Published: 22 Nov 2006
Celtic 1-0 United
I suppose we should be used to this by now. Another Champions League knockout section qualification hangs in the balance and Alex Ferguson trots out something like 'we always make it hard for ourselves'. Well I am pretty sure there are thousands of United fans like me out there who are sick to death of hearing this. It was fine to give us that line when we drew with Juventus at Old Trafford in April 1999, but eight seasons on that excuse rings hollow and betrays every single Manchester United fan.
We don't ask for much, but obviously in the eyes of the club we do. We want a team that plays football the Manchester United way, thrilling the crowd with youngsters waiting in the wings to take the places of those who might have grown complacent or let age get the better of them. After all that was the vision Matt Busby had when he set out to make us kings of football. Yet the medicrity and shameful excuses we are now fed week in week out makes us pine for those glorious night in Europe, not the ones we merely won, but the games that barely left air in our lungs. Those games like we saw in the last third of the treble season, or even the one nil defeats at home to Borussia and Juventus in the 1996-97 season seem so far away. Yes it was a decade ago, but it seems like a million years have gone by since.
Manchester United is now a franchise. For us, in our hearts it will always be something we cherish, an entity that made us walk faster to get to the ground, or feel butterflies in the stomach when sitting down in an armchair just before watching a big game. But now that's changed, both on the field and off it.
In the part of the world I hail from is a Rugby team that were crowned Champions of Europe in May 2006. They want to climb that mountain all over again because they feel winning one is not good enough. They have had a proud and seasoned professional speak to them to avoid complacency that kills off chances of retaining their title. That man is Roy Keane. While he was never my favourite player and while he never appealed to me as a player like Mark Hughes did, looking back on many things red, he was right. In April 2001 as we exited the Champions League rather tamely to Bayern Munich, Keane called for the team to be broken up. He wasn't talking about the team as 'them', he was talking about the team, including himself. He wanted to feel the pressure of playing for his future. His words fell on deaf ears. I stood in the South stand as the players paraded the championship after the Derby county game on May 5th 2001. Alex Ferguson made a speech and the last line of it will live with me forever. 'This team will not be breaking up'. We lapped it up and I cheered and thought Fergie was right. 'Nothing is wrong' I thought. But already the rot was setting in.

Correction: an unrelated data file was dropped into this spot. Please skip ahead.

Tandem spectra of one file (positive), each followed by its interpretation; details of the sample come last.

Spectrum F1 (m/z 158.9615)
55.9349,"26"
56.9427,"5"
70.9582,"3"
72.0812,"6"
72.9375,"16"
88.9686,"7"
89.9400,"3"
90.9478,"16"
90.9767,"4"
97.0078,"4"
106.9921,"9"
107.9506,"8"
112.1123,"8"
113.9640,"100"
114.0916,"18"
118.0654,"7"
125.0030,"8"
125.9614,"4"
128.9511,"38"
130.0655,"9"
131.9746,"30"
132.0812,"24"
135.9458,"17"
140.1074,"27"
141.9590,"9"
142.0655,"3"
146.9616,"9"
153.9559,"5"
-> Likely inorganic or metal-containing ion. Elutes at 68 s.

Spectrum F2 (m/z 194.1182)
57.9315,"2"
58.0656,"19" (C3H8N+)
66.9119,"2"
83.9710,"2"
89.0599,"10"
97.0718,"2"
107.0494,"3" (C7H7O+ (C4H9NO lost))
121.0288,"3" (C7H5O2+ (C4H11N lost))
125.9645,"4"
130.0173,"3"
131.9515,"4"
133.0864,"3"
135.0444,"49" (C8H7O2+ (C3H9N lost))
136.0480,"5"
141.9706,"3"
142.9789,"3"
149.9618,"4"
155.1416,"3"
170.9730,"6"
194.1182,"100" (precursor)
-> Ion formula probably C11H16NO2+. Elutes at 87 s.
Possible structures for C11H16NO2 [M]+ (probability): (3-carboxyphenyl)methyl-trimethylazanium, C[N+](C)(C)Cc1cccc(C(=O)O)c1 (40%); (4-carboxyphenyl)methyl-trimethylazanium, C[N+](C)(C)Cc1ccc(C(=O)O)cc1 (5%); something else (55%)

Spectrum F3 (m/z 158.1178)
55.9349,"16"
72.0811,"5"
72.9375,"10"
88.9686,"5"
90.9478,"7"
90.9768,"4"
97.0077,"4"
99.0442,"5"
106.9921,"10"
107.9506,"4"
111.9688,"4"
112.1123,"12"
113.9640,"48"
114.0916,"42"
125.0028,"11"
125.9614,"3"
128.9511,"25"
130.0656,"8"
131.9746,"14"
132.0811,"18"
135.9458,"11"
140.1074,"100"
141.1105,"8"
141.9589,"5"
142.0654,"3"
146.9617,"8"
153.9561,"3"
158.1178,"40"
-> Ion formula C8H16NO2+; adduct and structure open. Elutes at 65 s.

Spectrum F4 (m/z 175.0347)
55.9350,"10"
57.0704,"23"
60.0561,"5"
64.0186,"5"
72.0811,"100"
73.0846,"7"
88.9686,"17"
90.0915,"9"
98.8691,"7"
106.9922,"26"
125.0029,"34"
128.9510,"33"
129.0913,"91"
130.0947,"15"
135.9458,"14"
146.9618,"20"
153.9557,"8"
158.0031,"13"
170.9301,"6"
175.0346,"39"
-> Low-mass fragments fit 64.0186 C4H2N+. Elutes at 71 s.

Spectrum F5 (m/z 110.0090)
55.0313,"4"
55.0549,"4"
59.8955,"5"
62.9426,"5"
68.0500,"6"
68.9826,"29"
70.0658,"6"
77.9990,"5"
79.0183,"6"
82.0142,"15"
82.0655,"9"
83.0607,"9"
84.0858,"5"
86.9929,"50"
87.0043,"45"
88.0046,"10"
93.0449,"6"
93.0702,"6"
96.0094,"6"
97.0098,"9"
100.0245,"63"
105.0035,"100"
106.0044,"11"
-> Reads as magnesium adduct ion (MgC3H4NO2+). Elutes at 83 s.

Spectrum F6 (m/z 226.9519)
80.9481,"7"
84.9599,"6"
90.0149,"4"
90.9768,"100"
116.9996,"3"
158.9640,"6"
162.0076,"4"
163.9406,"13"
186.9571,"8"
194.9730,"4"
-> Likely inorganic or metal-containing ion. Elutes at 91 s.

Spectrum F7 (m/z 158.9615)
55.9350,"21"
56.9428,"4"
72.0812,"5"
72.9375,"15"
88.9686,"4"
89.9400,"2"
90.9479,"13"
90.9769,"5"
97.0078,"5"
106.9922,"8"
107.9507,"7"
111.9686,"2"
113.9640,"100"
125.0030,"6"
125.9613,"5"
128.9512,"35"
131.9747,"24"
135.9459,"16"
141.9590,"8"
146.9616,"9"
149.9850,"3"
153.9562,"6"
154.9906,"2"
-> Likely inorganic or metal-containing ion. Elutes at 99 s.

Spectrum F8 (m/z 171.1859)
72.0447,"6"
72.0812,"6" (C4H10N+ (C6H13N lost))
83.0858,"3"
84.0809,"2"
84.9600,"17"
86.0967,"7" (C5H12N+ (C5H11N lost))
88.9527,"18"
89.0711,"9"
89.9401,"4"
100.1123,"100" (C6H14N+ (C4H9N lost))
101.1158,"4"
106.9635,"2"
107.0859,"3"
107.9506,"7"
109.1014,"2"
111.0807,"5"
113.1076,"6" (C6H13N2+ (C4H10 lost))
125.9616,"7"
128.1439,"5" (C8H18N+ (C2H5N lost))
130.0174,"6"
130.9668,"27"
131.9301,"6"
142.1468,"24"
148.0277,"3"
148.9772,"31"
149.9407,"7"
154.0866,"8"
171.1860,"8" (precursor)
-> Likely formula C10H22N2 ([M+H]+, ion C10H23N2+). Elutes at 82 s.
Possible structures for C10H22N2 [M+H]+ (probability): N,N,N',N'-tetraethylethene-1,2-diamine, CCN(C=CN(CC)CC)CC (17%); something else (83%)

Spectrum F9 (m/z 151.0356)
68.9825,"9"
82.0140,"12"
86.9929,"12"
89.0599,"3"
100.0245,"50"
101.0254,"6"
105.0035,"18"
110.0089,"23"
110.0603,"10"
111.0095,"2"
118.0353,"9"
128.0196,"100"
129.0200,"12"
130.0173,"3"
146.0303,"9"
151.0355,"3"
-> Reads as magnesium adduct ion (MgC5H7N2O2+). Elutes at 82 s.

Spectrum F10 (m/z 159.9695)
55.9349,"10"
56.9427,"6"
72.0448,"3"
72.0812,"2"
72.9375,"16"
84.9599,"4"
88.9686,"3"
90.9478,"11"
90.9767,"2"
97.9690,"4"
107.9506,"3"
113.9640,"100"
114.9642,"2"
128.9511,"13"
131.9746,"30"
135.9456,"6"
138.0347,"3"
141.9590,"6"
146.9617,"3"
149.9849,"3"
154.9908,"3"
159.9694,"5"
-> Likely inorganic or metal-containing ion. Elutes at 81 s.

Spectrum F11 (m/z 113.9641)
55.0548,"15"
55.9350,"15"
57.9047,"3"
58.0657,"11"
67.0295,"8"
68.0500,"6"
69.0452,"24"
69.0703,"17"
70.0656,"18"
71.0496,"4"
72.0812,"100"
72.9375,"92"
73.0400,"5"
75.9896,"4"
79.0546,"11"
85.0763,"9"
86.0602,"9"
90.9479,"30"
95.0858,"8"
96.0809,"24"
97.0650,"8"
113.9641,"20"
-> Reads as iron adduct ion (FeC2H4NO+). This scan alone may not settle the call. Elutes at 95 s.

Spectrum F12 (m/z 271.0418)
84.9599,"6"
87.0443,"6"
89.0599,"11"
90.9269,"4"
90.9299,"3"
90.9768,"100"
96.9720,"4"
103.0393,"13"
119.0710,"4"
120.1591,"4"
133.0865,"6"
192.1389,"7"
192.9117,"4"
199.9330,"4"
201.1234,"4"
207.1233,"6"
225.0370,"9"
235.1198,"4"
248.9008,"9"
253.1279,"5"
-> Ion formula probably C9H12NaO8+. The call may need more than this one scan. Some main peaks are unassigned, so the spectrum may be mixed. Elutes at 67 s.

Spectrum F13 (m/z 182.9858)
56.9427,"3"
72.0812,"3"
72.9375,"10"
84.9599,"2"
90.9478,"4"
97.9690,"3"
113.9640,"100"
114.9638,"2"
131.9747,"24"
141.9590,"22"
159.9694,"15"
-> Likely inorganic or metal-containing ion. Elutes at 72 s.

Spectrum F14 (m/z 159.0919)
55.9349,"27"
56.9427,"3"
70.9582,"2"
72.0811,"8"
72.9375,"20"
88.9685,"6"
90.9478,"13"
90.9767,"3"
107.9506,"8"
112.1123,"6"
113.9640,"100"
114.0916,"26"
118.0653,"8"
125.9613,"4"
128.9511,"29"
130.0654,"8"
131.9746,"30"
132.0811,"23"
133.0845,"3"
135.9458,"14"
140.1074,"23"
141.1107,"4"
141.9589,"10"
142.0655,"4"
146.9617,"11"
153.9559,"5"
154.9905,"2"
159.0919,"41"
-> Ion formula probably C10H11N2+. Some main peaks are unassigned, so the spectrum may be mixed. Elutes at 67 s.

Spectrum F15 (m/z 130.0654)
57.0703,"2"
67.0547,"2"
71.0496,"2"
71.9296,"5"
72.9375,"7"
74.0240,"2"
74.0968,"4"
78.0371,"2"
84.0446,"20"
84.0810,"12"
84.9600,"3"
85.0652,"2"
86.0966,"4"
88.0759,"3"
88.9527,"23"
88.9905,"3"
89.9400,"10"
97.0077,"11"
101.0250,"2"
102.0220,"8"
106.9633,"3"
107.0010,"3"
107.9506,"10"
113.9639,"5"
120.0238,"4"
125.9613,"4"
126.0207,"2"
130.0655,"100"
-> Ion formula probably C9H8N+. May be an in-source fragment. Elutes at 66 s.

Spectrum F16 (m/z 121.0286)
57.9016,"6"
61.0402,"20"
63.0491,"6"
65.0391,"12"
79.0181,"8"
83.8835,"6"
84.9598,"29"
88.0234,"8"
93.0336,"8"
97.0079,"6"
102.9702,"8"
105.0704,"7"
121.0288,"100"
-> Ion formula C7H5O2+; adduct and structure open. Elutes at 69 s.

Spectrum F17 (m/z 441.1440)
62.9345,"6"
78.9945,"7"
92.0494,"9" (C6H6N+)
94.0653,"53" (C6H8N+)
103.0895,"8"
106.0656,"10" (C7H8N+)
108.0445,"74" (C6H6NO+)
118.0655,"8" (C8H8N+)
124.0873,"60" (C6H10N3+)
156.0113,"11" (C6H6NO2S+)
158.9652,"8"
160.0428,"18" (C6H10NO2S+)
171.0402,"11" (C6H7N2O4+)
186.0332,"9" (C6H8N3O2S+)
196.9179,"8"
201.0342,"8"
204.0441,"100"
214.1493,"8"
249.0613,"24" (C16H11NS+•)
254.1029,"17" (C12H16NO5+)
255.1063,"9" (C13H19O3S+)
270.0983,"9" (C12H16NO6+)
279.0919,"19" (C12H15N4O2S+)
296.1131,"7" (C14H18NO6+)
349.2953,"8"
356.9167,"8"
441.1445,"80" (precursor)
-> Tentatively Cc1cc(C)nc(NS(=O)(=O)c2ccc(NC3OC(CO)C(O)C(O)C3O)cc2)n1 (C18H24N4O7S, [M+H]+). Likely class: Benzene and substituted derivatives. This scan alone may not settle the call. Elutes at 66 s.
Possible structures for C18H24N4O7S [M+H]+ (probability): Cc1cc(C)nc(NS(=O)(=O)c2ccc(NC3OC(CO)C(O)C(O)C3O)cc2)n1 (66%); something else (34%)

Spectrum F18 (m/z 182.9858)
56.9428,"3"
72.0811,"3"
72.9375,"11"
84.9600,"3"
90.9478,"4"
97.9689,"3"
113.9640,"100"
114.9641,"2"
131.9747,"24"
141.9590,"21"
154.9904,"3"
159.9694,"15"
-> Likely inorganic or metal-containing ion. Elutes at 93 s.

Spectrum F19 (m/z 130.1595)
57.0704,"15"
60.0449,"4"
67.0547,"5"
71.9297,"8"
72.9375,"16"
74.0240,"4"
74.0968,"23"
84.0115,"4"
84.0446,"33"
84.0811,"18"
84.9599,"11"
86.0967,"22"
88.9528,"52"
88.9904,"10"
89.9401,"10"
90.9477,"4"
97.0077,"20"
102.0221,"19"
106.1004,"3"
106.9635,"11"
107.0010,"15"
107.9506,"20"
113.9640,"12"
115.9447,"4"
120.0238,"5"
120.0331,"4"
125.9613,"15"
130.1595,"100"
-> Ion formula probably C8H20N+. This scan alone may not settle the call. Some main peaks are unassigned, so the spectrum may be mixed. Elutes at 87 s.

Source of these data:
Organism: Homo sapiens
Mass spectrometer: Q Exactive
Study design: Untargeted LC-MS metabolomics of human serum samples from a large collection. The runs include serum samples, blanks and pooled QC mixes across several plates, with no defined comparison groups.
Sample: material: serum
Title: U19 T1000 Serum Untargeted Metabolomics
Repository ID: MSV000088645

We all know the history but thinking on the Van Nistelrooy era, the word 'underperformed' comes to mind. In Van Nistelrooy's five seasons with the club we won one Premiership, one FA Cup and the League Cup'. In Van Nistelrooy's era we also saw Jaap Stam, David Beckham and eventually Van Nistelrooy himself shown the door. In that time we also saw United make a 14M loss on Juan Veron, a 6M loss on Diego Forlan and players like Phil Neville leave the club. If Ferguson heeded Keane's words of 2001, one can only think the wrong players were allowed to leave. Fast forward to now and how the mighty have fallen. The Manchester United side that went unbeaten in Europe in the 98/99 season against the quality Barcelona, Bayern Munich, Inter Milan and Juventus (each club European Champions themselves in their respective history) is now not far away from being the laughing stock of European away trips. The Brondby side that was massacred 11-2 on aggregate in late 1998 has been replaced by Copenhagen beating United 1-0. Going to places like the Nou Camp and playing an exciting 3-3 draw has been replaced by going to Celtic and failing to hit the net despite ownership like posession of the ball. It's rumoured that when Keane left Old Trafford in November 2005, the bust up that convinced Ferguson to allow him to move on ended with Keane saying 'you and your f***ing racehorse ruined Manchester United'. And so ended an era of a player who ranted & raved on the pitch, but played like he was one of us living the dream. Sadly, and it pains me to say this, Paul Scholes apart, I don't see that desire any more.